decision to deny parole. We thus conclude that the legislature, in
drafting the statutory language, intended the Board to have
complete discretion in determining whether to grant parole when the
denial of parole is not mandated by statute.
We recognize that our interpretation of section 3--3--
5(c) of the Unified Code of Corrections differs from the United
States Court of Appeals for the Seventh Circuit's interpretation of
the same statutory language in United States ex rel. Scott v.
Illinois Parole & Pardon Board, 669 F.2d 1185 (7th Cir. 1982).
While the issue presented in Scott differed from the issue
presented here, the Scott court, in its analysis, concluded that
section 3--3--5(c) of the Unified Code of Corrections (Ill. Rev.
Stat. 1979, ch. 38, par. 1003--3--5(c) (Board "shall not" grant
parole "if" one of three statutory criteria are found)) requires
"the Board to release an inmate who is eligible for parole unless
one of the specified reasons for denial are found to exist." Scott,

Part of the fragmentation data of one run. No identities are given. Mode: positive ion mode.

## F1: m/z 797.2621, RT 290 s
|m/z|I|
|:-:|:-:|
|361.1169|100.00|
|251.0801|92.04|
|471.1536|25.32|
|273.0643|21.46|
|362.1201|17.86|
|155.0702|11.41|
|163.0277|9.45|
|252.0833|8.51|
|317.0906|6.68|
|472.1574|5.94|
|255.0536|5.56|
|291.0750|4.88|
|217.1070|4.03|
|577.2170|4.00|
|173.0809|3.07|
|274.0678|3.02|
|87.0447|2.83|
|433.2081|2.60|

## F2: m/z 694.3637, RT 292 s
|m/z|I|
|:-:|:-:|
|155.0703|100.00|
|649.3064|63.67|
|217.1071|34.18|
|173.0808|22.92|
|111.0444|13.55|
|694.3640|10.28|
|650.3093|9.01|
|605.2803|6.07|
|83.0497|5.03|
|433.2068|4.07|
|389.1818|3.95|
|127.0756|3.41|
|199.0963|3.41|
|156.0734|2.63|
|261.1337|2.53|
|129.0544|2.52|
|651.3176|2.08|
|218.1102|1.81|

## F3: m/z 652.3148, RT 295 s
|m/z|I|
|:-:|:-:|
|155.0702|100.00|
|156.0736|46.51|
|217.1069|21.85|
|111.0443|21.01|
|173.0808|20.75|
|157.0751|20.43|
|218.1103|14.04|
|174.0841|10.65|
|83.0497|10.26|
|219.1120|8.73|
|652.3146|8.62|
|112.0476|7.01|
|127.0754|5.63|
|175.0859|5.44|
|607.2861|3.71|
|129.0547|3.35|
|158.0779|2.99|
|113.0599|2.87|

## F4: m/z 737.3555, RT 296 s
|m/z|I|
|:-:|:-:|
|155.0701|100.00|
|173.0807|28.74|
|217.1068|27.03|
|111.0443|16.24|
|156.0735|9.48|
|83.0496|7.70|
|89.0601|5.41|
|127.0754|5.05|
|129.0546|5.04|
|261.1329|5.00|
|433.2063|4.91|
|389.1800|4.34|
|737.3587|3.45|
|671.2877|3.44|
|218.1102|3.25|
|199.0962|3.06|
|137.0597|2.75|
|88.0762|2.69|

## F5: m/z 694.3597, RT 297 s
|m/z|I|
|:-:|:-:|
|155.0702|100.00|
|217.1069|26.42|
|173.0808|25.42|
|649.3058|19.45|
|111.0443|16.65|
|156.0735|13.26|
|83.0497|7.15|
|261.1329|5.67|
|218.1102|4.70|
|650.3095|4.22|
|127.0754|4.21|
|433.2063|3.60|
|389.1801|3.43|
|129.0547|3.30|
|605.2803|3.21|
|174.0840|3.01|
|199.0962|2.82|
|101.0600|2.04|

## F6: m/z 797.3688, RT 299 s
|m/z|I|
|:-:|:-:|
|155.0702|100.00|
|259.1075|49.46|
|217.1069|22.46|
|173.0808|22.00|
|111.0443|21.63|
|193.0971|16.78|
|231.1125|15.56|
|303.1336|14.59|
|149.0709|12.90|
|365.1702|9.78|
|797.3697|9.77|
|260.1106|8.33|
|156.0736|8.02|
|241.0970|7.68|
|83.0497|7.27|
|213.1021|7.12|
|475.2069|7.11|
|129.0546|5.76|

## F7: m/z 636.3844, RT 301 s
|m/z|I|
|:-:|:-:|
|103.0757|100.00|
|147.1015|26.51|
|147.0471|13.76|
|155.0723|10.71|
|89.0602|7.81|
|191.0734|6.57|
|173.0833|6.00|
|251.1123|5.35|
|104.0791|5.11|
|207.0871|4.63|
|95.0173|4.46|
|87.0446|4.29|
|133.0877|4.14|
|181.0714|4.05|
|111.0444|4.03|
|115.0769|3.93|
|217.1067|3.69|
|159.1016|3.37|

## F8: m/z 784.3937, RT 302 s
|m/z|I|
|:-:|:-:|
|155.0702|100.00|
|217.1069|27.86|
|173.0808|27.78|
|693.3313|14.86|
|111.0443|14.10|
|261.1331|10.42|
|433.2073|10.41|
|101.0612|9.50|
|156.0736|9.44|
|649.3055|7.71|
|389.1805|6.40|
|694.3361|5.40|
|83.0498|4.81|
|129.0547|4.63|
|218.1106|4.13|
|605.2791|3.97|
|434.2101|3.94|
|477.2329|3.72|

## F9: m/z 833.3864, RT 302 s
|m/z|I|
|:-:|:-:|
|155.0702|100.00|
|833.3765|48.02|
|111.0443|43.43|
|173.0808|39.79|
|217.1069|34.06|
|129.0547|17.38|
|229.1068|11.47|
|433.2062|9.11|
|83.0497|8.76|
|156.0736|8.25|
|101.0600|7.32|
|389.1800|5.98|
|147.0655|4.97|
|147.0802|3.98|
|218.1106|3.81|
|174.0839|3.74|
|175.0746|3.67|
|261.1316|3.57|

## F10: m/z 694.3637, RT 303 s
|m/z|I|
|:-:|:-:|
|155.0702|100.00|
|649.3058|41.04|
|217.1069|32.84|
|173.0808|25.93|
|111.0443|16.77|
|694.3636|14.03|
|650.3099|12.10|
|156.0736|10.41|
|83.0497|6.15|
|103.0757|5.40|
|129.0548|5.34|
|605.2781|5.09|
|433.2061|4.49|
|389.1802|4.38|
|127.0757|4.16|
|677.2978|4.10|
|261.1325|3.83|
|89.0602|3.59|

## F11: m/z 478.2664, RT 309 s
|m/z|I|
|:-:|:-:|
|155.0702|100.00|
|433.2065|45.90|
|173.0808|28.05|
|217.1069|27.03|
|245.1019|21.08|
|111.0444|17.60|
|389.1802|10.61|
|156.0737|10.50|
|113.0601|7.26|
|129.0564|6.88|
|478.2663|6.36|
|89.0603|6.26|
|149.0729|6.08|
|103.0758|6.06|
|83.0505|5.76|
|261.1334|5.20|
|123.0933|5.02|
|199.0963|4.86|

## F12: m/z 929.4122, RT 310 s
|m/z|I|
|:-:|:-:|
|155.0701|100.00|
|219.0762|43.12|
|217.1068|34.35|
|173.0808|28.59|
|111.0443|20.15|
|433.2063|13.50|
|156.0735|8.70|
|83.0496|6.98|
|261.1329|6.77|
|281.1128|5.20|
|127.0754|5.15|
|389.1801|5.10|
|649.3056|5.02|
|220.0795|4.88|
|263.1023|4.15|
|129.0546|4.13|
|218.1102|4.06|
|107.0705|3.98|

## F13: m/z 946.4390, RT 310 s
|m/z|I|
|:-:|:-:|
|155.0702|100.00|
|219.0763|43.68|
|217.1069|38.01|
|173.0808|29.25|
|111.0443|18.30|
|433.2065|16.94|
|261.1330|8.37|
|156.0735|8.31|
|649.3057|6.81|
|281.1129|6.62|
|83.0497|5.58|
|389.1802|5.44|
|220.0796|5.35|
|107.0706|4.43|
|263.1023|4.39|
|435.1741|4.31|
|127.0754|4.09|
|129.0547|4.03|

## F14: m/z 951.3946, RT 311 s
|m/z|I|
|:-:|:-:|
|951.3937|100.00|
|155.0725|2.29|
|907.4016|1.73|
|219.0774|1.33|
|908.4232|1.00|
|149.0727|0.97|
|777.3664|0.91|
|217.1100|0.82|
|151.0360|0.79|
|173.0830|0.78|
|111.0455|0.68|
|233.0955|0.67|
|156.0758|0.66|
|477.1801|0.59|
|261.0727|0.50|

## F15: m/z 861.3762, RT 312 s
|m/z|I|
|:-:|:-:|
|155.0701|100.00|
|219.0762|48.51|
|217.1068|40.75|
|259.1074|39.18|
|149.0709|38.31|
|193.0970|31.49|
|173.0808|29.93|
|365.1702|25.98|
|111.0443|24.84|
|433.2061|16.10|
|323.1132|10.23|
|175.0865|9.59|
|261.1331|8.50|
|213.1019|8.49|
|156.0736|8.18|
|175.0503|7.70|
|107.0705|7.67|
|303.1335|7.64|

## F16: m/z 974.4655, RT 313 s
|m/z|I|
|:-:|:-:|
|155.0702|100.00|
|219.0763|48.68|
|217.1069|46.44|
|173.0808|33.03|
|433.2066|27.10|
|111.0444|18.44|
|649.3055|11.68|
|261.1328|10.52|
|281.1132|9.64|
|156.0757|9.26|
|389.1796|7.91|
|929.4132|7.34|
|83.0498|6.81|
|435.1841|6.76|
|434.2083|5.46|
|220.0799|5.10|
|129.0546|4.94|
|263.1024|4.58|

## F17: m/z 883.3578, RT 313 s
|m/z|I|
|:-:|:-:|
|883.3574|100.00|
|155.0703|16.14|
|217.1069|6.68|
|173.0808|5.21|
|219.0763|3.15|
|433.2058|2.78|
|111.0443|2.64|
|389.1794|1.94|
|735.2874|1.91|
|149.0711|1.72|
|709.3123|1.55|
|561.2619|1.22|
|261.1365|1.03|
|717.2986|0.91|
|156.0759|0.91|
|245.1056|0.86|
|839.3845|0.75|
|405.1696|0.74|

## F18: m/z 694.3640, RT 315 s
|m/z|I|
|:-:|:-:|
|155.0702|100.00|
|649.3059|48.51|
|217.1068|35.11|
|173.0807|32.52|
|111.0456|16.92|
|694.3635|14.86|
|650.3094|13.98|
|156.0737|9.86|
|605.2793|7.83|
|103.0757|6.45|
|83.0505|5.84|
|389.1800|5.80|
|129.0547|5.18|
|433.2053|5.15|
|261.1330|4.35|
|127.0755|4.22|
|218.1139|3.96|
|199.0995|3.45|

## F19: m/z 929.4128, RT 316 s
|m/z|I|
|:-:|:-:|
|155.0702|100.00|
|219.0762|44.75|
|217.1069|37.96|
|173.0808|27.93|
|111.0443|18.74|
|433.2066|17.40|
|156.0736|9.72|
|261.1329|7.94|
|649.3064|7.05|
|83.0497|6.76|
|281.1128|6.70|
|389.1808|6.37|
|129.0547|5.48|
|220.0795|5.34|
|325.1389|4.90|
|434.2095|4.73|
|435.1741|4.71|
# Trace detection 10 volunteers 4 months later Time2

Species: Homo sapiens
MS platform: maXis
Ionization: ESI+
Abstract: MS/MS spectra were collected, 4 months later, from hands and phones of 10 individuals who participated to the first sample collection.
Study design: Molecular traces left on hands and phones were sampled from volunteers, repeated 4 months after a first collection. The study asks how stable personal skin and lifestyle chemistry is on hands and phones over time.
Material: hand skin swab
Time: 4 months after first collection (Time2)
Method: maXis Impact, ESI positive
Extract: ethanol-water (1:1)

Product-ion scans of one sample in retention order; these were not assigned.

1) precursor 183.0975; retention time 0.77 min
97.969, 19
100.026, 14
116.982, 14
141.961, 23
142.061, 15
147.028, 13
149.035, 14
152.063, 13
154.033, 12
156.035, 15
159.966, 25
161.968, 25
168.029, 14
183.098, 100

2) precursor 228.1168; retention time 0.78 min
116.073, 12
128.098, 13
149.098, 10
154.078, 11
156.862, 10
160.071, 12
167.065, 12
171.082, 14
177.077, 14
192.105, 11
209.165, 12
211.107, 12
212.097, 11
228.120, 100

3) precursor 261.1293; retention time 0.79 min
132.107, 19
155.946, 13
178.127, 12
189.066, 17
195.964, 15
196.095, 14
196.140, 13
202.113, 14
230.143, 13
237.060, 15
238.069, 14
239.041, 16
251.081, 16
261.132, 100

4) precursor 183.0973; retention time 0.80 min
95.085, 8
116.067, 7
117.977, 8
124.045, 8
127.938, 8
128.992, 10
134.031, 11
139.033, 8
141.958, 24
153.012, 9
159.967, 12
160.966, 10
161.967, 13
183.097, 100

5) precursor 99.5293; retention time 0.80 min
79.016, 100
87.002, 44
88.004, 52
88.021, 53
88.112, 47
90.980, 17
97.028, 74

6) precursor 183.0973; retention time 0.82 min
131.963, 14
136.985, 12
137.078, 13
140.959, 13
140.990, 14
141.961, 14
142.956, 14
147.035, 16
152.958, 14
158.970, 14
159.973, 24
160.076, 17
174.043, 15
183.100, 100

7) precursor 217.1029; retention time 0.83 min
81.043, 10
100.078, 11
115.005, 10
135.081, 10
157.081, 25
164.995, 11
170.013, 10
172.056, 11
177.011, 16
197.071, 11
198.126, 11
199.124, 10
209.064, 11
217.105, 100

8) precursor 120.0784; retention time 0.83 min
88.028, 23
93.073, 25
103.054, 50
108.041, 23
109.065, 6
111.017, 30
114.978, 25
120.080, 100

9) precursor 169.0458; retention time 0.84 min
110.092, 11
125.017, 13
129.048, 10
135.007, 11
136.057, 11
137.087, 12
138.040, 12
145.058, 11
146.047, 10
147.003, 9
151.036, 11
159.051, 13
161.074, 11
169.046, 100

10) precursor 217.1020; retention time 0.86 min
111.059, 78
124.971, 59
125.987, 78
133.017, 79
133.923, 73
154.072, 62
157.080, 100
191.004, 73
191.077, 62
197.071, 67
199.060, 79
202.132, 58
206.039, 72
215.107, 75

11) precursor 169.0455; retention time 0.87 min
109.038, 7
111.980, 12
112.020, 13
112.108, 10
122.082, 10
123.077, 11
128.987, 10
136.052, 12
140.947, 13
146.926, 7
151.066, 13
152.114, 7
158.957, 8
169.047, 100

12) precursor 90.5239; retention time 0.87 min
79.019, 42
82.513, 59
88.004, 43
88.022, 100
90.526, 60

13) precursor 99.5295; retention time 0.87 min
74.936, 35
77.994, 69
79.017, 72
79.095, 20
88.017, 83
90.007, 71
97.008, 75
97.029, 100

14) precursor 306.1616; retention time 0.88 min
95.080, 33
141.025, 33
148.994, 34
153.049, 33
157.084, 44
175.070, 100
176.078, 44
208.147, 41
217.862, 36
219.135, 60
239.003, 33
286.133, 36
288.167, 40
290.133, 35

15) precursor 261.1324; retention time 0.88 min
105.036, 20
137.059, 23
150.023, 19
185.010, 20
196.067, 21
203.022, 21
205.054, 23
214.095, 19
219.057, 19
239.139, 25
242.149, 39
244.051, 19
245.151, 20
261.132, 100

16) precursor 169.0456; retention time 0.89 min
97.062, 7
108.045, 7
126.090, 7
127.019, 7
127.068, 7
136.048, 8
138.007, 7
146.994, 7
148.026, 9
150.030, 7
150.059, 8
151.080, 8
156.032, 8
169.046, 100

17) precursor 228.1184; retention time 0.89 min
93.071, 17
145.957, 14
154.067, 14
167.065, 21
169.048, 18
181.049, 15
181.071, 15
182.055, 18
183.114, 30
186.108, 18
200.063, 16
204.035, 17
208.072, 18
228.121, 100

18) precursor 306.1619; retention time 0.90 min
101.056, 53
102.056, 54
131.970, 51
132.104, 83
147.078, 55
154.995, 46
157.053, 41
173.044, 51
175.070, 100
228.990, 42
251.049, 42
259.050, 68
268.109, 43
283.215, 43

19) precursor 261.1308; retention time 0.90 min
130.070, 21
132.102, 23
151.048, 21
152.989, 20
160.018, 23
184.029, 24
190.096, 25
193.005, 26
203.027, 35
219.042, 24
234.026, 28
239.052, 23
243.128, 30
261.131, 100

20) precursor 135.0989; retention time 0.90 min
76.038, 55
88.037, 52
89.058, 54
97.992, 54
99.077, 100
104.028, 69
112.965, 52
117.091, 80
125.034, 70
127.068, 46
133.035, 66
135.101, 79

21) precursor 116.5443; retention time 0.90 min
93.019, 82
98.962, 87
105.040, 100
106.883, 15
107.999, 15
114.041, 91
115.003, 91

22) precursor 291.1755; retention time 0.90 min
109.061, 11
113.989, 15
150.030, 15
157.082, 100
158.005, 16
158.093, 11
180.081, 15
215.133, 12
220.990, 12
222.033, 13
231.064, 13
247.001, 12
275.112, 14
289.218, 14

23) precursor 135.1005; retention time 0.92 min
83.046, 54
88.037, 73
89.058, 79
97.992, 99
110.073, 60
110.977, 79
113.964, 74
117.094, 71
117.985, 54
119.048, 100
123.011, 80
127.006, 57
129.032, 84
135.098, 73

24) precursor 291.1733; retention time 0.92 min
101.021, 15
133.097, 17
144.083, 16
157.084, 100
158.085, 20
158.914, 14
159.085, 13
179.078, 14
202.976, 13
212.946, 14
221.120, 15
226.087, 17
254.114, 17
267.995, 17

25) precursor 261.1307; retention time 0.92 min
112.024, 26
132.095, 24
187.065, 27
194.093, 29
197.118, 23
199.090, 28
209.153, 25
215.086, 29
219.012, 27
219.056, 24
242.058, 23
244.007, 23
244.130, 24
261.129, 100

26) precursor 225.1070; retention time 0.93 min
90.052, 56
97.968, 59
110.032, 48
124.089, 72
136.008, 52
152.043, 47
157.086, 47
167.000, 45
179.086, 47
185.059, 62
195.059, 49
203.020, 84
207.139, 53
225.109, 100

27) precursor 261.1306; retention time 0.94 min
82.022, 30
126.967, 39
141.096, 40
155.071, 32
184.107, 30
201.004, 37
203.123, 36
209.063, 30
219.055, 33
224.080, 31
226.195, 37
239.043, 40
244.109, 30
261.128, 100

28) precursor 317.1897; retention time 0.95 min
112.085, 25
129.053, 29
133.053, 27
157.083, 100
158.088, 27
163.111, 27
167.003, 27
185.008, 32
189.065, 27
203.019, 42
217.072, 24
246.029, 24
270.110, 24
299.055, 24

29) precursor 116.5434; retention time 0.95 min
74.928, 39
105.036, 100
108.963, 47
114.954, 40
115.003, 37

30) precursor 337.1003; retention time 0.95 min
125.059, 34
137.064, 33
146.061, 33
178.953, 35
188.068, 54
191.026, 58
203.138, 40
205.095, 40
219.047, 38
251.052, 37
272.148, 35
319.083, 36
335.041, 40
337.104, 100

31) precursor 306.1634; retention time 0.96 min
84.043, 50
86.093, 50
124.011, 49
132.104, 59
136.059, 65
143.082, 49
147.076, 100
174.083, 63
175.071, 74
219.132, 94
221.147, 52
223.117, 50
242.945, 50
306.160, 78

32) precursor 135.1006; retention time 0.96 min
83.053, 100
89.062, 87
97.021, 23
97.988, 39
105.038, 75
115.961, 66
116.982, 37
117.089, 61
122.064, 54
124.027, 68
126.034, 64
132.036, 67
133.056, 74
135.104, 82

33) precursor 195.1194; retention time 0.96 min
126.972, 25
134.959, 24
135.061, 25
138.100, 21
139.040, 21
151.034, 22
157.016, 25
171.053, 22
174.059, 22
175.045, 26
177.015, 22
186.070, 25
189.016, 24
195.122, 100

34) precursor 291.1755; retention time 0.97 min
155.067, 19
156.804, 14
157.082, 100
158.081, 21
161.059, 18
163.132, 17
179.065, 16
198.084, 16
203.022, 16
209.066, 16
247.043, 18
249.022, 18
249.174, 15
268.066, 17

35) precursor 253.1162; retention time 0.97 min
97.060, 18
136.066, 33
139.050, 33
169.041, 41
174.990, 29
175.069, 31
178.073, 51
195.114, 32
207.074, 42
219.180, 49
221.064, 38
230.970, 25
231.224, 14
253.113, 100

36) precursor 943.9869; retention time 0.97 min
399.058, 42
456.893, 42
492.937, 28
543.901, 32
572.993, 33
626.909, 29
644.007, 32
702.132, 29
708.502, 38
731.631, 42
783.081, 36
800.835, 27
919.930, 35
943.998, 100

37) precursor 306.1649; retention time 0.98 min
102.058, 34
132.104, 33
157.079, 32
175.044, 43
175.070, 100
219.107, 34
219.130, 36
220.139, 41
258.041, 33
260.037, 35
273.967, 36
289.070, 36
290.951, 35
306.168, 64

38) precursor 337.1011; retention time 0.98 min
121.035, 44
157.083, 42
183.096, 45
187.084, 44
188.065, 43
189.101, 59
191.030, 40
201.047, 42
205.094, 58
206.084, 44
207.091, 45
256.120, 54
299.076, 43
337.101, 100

669 F.2d at 1189. As to its interpretation, however, the Scott
court further observed:
"[B]y stating its rule in the negative
Illinois has left open the possibility that its
statute can also be reasonably read as not creating
an expectancy of release on parole. It can be read
as merely a statement by the Illinois legislature
as to when the Board must deny parole, leaving the
Board free in the absence of those conditions to
exercise its own discretion in deciding whether or
not parole should be granted. Under this
construction, the statute would not create a
legitimate expectation of release and due process
considerations would not apply." Scott, 669 F.2d at
1189.
Our construction of section 3--3--5(c) is consistent with this
latter construction mentioned but rejected by the Seventh Circuit
in Scott. This court is not bound by the Seventh Circuit's
interpretation of our statutes. People v. Kokoraleis, 132 Ill. 2d 235, 293-94 (1989) ("decisions of lower Federal courts are not
conclusive on State courts, except insofar as the decision of the
lower Federal court may become the law of the case"); see also
Averhart v. Tutsie, 618 F.2d 479 (7th Cir. 1980) (where Indiana
Supreme Court expressly held that state's parole-release statute